Economists increasingly agree that “monetary policy” is not about tweaking the current fed funds rate, but rather the expected future path of policy. We are now seeing signs that the press also understands Woodfordian monetary economics. Here’s Greg Ip:
The statement released by the FOMC was largely as expected and a non-event for markets: “economic growth [will] remain moderate over coming quarters and then … pick up gradually,” inflation will fall from its temporarily elevated levels to 2% or lower, and the Fed expects to keep interest rates “at exceptionally low levels … at least through late 2014.”
The projections released along with the statement were far more interesting. FOMC members reduced their forecasts for the unemployment rate, and nudged up the outlook for inflation. That hawkish combination was made doubly so by the fact that just four of the 17 FOMC members think the Fed should start tightening after 2014, down from six in January.
Let’s assume that the press and the markets begin interpreting Fed announcements as changes in the expected future path of the fed funds rate. In that case, haven’t we subtly changed the balance of power at the Fed? The entire Board of Governors currently favors holding interest rates to exceptionally low levels until 2014. But most of the 17 potential members of the FOMC do not. Bankers control 12 of the 17 positions on that “expanded FOMC.” (Or 12 out of 19 when the Board is fully staffed.)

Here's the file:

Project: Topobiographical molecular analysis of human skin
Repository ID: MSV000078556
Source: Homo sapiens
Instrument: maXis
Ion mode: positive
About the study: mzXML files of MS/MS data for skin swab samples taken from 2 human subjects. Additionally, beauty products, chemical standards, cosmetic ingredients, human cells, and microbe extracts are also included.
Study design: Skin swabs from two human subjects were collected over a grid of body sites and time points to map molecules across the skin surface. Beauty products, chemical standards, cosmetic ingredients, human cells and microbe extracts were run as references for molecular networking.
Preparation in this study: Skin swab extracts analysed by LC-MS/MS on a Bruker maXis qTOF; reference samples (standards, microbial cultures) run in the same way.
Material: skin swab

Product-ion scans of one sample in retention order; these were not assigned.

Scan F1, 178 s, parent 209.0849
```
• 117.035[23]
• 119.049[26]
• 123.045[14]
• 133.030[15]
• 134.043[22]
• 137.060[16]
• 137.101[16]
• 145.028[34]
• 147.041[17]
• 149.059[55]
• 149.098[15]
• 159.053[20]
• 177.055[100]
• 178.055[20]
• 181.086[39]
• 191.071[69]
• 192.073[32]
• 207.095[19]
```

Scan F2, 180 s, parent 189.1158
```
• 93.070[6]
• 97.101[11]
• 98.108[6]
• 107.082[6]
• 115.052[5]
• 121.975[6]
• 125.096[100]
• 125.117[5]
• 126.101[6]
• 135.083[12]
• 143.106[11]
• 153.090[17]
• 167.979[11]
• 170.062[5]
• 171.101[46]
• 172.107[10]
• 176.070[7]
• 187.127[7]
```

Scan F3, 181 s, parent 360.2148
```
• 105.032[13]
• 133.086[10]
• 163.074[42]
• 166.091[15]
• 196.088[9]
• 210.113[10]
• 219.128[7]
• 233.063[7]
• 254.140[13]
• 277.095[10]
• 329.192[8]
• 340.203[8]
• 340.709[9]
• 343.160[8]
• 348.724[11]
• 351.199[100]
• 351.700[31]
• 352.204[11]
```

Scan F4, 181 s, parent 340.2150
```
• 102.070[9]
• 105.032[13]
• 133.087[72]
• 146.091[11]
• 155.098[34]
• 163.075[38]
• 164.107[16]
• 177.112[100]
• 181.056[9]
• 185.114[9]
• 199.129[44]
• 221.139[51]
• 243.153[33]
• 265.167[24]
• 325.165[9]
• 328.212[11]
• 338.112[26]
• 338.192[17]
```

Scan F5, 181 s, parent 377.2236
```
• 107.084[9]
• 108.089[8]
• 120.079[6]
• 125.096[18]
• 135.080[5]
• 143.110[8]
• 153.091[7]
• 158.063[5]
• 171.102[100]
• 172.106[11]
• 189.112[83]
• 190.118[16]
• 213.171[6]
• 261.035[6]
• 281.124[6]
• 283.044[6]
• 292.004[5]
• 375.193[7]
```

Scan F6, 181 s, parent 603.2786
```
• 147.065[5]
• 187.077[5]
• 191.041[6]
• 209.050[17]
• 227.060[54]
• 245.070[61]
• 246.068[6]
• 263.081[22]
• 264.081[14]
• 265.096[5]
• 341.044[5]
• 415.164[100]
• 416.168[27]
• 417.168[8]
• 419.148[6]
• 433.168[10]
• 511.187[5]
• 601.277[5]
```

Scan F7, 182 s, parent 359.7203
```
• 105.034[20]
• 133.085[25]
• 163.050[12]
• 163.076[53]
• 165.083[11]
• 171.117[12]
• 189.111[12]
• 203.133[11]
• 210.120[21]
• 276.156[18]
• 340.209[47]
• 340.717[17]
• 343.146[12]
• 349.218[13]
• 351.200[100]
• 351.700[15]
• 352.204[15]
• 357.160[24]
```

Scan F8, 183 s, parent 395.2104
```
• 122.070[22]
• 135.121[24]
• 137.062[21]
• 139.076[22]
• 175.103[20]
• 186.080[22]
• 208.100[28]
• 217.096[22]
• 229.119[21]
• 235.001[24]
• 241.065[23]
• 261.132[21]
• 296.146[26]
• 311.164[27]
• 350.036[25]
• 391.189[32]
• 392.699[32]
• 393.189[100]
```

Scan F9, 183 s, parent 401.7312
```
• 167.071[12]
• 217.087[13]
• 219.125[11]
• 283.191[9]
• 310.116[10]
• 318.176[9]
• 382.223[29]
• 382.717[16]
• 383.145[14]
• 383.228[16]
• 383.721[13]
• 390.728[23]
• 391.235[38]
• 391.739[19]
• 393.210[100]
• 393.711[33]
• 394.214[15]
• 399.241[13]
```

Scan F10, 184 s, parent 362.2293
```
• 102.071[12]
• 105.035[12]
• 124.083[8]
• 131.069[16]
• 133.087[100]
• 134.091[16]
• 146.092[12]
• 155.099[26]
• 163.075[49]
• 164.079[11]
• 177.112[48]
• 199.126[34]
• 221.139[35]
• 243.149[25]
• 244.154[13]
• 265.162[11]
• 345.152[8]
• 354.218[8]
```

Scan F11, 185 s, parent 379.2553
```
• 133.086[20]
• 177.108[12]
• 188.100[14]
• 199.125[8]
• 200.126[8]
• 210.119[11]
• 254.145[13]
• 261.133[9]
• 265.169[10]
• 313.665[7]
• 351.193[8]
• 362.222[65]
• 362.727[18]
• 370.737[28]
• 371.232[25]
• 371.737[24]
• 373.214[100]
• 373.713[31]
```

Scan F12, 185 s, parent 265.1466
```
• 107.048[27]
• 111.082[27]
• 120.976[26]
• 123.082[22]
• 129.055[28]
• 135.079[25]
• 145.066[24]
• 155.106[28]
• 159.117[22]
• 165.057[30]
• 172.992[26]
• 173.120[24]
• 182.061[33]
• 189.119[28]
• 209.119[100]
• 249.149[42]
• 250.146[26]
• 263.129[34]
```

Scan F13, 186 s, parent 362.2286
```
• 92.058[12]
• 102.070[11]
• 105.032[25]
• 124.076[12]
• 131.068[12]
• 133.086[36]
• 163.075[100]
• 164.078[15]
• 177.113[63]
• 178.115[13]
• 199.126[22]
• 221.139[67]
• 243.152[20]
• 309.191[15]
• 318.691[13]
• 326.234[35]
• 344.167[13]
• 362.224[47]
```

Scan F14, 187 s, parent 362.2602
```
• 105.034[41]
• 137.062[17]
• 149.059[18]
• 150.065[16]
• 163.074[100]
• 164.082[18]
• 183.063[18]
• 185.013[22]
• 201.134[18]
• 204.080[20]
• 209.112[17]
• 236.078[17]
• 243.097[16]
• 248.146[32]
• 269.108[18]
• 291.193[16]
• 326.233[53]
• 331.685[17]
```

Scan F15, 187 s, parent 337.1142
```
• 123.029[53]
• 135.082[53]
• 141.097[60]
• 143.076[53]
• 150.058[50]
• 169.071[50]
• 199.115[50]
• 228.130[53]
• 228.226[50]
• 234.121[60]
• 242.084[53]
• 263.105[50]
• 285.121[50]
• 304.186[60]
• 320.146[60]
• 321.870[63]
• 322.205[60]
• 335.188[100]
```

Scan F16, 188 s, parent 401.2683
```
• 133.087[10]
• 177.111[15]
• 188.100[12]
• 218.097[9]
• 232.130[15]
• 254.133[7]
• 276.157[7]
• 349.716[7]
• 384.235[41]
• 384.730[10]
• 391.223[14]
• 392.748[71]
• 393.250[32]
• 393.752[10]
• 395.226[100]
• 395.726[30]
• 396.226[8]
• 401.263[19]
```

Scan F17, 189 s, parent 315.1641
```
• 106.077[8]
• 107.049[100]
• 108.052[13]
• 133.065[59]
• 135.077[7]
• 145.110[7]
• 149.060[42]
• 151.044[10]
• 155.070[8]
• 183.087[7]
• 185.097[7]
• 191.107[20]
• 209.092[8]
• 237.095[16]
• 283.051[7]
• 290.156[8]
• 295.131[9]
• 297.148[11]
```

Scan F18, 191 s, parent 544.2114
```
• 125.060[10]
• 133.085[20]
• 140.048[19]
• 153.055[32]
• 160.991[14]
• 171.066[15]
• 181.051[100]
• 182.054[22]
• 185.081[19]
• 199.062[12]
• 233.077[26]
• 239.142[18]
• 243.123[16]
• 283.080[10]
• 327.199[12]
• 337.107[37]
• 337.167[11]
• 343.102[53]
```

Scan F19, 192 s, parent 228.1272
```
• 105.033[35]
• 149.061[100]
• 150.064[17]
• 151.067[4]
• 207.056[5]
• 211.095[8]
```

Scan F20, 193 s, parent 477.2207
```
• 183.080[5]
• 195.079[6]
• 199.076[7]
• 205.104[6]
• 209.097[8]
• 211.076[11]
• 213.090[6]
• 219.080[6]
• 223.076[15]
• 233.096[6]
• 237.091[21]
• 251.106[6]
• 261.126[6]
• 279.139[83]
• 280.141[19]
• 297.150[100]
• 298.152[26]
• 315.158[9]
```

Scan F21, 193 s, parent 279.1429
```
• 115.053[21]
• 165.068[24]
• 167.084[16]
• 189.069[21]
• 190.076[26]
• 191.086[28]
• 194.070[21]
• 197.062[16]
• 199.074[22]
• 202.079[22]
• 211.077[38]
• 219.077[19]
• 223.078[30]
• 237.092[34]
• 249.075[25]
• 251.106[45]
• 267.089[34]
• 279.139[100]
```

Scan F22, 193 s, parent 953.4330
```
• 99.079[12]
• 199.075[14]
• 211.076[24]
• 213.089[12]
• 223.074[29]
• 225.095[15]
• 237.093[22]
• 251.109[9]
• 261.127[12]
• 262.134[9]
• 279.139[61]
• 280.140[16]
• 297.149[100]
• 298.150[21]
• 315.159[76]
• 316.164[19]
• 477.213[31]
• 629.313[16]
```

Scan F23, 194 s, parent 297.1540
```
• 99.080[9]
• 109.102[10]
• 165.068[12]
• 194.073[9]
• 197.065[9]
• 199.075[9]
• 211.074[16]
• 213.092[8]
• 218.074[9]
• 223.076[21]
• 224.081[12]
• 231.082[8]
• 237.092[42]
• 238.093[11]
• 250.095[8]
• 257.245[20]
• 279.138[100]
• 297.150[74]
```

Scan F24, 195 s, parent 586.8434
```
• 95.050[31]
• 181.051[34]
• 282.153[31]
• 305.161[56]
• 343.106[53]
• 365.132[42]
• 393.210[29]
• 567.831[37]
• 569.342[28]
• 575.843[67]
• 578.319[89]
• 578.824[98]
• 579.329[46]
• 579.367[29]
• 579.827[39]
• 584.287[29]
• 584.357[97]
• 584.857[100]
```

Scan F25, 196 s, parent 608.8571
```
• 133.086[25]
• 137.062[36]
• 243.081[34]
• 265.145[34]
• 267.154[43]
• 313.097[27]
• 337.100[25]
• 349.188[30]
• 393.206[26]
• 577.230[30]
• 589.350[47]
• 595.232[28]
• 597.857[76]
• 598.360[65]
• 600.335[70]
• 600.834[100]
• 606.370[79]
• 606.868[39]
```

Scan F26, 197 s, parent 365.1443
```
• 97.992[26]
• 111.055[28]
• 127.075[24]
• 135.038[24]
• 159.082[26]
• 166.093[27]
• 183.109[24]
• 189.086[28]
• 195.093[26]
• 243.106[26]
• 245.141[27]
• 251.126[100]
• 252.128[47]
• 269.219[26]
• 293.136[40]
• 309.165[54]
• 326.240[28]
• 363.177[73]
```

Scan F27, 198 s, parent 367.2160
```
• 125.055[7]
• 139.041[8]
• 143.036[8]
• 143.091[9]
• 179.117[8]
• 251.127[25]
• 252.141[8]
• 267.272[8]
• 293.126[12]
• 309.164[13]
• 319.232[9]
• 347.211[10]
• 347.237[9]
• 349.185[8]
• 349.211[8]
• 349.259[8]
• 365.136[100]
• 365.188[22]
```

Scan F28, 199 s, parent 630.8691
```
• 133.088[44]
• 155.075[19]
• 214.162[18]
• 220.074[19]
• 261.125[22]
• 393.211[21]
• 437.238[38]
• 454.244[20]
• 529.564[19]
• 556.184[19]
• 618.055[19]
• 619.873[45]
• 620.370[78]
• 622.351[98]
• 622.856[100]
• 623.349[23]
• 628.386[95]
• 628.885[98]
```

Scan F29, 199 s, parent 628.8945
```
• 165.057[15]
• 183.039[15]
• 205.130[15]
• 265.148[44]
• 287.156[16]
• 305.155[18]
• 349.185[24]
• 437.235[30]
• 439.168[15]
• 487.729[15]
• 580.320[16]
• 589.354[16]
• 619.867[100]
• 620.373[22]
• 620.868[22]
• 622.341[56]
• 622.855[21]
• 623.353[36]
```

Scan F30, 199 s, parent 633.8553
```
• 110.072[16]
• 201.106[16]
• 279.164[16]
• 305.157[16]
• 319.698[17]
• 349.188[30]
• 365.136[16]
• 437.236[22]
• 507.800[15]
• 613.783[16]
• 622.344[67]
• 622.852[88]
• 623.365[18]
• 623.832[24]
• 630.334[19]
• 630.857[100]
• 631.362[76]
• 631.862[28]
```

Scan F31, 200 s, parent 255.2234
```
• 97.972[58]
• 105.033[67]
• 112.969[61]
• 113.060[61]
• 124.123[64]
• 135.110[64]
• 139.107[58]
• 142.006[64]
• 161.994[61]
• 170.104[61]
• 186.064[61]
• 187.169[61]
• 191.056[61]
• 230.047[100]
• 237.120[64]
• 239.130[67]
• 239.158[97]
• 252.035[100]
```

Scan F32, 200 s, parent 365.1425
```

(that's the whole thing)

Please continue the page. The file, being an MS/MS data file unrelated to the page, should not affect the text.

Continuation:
In addition, votes on the current setting of the fed funds target are public information. The projections document that Greg Ip links to did not disclose who voted for higher rates in 2014.
A few weeks back I did a post headlined:
House GOP calls for turning macroeconomic policy over to a cabal of unelected bankers, with instructions to ignore the jobless
Now it’s not just a cabal of unelected bankers, it’s a cabal of unelected bankers acting in secret. If this keeps up much longer I might become one of those anti-Fed conspiracy buffs.